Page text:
David Browne
February 28, 2000 AT 05:00 AM EST

MACHINA/the machines of God

Current Status
In Season
Metal, Rock

We gave it a C+

Intent on staving off obsolescence, the Smashing Pumpkins began signing autographs at record stores and playing surprise club dates before MACHINA/the machines of God was even released. This newly aggressive — or desperate — strategy is also evident on the album, which shelves the multi-textured forays into balladry and electronica of 1998’s ”Adore” in favor of a nearly nonstop barrage of buzz-saw guitars.

If the urgency to reestablish the Pumpkins isn’t obvious enough, auteur Billy Corgan makes it groaningly transparent in his lyrics: ”I’m not dead yet” goes the first line in the first song, followed on other tracks by repeated uses of living-dying metaphors and, in the unfortunately titled ”I of the Mourning,” the line ”I blow the dust off my guitars.”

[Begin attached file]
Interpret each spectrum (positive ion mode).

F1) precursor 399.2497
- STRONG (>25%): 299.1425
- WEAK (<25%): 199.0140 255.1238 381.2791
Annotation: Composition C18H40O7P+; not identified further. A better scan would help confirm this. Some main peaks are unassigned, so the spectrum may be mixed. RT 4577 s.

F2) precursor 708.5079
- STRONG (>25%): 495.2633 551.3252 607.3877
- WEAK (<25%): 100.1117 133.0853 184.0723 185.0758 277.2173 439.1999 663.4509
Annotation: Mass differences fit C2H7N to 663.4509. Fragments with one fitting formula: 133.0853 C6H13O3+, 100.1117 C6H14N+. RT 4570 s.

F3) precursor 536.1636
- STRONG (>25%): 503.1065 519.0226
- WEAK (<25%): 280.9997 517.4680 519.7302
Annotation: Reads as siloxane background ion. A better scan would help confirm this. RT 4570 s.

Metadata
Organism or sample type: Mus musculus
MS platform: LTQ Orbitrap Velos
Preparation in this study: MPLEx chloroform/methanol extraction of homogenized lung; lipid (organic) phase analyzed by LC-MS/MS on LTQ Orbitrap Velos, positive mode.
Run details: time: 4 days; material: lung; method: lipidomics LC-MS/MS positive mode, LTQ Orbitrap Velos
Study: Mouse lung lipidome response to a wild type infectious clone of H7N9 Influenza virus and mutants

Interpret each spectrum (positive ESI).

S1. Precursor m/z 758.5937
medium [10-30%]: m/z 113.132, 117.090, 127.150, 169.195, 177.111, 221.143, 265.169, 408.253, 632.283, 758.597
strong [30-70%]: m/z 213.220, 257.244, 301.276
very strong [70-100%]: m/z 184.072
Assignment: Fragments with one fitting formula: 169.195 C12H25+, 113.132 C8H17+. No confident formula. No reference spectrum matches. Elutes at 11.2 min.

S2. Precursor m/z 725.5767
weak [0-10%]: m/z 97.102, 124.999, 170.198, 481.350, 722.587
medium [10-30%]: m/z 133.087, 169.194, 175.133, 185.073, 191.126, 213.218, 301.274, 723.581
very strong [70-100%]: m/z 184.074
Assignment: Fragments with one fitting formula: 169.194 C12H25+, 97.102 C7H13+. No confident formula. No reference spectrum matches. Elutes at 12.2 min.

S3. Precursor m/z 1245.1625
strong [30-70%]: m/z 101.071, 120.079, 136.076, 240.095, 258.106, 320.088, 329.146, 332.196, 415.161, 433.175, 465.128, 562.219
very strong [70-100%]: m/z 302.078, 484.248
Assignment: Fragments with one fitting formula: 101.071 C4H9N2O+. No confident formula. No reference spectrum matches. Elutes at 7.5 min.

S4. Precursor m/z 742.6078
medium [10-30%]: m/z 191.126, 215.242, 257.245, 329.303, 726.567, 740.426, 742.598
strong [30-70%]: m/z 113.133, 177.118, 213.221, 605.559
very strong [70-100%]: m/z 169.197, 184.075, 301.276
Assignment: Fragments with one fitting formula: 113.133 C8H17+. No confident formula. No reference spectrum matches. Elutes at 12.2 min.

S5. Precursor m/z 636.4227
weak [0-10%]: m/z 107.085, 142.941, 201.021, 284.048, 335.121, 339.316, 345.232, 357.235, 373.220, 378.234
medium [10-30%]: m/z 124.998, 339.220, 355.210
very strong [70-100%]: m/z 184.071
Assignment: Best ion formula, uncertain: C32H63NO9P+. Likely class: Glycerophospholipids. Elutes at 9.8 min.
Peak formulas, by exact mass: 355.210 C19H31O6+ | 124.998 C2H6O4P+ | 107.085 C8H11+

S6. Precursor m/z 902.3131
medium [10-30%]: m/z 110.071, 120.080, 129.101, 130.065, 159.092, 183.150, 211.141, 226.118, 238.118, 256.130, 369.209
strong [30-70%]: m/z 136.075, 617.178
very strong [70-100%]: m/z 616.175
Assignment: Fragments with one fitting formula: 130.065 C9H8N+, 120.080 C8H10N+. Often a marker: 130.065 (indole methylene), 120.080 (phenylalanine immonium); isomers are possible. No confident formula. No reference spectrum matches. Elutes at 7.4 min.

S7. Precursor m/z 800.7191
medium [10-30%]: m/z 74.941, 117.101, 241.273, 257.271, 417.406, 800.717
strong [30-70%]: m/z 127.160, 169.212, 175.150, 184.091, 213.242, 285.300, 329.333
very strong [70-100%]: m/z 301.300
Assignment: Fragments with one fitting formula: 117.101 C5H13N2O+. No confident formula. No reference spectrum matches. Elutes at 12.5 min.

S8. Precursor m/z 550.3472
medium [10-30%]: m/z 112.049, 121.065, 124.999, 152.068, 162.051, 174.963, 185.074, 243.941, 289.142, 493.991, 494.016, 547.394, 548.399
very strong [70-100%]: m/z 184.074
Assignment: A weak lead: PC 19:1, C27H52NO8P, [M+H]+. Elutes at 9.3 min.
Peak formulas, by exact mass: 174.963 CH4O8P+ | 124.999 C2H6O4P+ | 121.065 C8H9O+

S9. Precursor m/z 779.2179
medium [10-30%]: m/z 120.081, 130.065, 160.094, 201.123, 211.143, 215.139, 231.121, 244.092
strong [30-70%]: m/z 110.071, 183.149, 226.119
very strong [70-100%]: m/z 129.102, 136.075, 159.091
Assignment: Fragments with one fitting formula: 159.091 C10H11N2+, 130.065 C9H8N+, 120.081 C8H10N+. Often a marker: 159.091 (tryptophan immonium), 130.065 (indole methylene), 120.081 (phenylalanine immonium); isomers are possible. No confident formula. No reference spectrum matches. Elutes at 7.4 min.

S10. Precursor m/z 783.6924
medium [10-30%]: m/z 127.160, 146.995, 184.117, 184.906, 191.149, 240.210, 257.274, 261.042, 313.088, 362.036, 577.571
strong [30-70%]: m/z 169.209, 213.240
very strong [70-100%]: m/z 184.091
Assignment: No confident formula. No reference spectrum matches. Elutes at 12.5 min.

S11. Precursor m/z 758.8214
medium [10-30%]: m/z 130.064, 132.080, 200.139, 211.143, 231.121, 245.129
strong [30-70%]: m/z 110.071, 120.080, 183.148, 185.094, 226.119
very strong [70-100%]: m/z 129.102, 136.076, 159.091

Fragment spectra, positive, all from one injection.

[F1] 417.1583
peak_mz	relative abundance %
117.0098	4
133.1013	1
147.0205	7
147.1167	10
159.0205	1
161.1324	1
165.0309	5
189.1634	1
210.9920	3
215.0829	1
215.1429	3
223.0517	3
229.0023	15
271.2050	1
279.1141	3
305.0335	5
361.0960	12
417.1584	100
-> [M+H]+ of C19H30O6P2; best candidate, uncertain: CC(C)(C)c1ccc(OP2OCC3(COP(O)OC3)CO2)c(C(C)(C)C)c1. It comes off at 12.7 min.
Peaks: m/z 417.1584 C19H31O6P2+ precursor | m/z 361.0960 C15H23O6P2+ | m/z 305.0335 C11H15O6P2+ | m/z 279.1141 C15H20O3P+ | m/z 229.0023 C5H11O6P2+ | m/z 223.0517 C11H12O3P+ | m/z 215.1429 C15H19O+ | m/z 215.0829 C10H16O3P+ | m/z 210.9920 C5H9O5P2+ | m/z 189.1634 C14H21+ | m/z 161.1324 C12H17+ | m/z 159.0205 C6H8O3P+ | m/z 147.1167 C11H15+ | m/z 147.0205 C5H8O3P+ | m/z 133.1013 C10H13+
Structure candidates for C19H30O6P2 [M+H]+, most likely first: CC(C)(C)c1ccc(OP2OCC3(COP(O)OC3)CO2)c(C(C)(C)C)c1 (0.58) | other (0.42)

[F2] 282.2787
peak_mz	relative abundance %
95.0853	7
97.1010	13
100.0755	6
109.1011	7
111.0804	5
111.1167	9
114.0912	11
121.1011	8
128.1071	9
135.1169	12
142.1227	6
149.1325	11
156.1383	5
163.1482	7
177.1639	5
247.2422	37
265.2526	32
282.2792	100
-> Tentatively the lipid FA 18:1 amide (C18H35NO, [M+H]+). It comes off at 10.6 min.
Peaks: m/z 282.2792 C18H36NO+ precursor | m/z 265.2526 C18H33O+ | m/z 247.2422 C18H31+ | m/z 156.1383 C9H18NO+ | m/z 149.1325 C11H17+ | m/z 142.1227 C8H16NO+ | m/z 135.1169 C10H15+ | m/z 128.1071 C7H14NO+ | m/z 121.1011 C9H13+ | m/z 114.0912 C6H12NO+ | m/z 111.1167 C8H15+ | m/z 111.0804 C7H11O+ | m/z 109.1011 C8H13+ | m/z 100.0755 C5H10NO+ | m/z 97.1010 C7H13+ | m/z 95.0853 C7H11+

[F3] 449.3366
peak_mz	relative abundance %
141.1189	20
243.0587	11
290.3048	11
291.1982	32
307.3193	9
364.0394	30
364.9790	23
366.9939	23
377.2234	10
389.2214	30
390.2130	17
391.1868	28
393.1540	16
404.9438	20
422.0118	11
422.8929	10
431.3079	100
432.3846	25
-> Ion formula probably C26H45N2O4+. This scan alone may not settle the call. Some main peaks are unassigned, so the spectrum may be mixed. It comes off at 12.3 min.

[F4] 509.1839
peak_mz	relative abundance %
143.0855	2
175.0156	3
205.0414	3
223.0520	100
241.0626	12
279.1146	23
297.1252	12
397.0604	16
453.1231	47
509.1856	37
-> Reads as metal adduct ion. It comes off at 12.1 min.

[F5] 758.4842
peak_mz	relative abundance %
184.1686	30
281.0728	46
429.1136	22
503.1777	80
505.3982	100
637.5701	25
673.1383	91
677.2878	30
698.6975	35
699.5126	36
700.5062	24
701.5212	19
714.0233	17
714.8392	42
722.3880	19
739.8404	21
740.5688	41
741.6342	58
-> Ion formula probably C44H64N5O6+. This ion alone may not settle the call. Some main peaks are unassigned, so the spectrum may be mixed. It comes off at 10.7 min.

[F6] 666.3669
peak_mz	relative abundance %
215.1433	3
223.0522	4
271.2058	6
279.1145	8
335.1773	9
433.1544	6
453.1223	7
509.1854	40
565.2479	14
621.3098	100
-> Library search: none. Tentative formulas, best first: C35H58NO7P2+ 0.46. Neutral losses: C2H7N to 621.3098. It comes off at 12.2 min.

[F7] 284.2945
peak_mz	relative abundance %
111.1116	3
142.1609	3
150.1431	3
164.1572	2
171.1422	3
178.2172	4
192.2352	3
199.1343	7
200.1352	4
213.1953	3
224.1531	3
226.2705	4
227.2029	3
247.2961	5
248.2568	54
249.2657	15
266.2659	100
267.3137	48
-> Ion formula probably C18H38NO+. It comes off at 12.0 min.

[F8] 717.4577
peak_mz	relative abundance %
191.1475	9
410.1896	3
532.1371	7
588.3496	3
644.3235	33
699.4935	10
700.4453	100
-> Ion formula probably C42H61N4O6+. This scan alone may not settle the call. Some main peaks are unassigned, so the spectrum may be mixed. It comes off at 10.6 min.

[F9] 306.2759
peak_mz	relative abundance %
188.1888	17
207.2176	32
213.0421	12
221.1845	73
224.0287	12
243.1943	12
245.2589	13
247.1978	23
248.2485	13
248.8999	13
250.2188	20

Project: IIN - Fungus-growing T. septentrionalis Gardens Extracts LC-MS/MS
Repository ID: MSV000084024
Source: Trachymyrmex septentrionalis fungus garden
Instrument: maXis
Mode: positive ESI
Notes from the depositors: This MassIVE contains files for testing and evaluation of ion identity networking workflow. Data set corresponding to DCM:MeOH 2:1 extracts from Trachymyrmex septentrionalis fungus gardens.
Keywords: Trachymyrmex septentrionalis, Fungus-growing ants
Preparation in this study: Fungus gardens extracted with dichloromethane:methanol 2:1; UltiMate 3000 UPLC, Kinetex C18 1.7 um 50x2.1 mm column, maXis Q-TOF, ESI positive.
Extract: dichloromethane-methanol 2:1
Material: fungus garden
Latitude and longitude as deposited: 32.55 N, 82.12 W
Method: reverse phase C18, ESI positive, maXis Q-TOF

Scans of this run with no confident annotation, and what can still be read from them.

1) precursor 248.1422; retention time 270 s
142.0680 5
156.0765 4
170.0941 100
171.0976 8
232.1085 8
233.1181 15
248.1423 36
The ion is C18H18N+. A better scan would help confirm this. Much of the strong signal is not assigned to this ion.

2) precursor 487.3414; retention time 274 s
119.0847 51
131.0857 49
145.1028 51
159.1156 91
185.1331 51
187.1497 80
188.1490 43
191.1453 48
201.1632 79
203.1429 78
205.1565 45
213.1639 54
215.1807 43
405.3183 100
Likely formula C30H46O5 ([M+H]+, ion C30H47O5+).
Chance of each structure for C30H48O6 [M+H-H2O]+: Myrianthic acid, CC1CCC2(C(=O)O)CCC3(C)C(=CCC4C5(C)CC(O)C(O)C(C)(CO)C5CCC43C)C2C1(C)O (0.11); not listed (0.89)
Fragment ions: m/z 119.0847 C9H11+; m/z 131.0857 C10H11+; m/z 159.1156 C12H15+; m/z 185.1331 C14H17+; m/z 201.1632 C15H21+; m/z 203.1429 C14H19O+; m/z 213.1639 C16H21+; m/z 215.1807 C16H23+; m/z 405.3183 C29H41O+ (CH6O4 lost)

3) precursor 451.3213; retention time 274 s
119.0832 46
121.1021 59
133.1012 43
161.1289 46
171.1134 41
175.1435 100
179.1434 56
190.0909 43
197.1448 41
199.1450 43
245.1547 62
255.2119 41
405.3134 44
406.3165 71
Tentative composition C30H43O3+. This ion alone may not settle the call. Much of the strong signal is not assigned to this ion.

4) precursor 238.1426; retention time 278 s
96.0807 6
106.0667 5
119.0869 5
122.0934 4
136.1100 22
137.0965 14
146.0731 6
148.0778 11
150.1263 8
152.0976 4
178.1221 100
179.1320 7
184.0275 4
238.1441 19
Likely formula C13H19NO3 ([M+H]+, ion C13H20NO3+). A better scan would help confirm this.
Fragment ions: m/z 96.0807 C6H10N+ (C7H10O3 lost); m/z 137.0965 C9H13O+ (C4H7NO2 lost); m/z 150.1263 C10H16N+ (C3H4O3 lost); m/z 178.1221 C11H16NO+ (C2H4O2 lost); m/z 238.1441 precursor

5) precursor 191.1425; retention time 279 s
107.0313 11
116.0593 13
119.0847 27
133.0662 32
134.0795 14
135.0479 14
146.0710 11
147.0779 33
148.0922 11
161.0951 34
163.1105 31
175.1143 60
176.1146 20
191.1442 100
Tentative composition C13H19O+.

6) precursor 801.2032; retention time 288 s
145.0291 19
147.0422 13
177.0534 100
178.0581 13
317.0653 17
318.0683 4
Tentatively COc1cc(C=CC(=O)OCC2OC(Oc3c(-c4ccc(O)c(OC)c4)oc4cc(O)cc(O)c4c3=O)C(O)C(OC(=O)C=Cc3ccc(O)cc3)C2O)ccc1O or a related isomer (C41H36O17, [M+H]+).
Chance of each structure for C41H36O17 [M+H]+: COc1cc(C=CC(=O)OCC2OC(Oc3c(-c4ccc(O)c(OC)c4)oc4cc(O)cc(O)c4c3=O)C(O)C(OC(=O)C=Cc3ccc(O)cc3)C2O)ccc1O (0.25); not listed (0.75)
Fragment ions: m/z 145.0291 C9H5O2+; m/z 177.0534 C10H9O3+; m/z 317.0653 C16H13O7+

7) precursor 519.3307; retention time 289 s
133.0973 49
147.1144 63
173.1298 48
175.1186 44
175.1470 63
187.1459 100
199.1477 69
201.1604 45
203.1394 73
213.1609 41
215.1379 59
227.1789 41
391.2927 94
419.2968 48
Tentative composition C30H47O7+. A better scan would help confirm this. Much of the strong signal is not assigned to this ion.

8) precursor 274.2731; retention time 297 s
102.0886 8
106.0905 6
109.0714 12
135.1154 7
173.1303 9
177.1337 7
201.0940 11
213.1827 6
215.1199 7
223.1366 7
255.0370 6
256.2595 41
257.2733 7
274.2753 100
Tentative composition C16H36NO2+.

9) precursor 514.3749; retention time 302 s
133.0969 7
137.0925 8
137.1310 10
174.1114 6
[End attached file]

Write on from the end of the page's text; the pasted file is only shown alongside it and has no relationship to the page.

The heavy-handedness is as bald as Corgan’s dome, and often just as unappetizing. Earlier Pumpkins snarl-fests had a ravaged grace, but these are a monochromatic bunch, and the album is more interminable than both brilliant discs of ”Mellon Collie and the Infinite Sadness” combined. Corgan wants us to forget ”Adore,” since it didn’t sell well, yet ”MACHINA”’s highlights are those in which the band (Corgan, James Iha, Jimmy Chamberlin, and Melissa Auf Der Maur) picks up where that unjustly chastised album left off, with back-from-rehab drummer Chamberlin adding a harder backbeat.

”The Sacred and Profane” and ”Try, Try, Try” find Corgan again balancing beauty and ballast. But the more he tries to convince himself that the band still matters because they can ”rock,” the deeper in Corgan digs himself (”Heavy Metal Machine,” which amounts to Kiss for eggheads, is a prime example). He’s still a rat in a cage; this time, though, it’s of his own design.

You May Like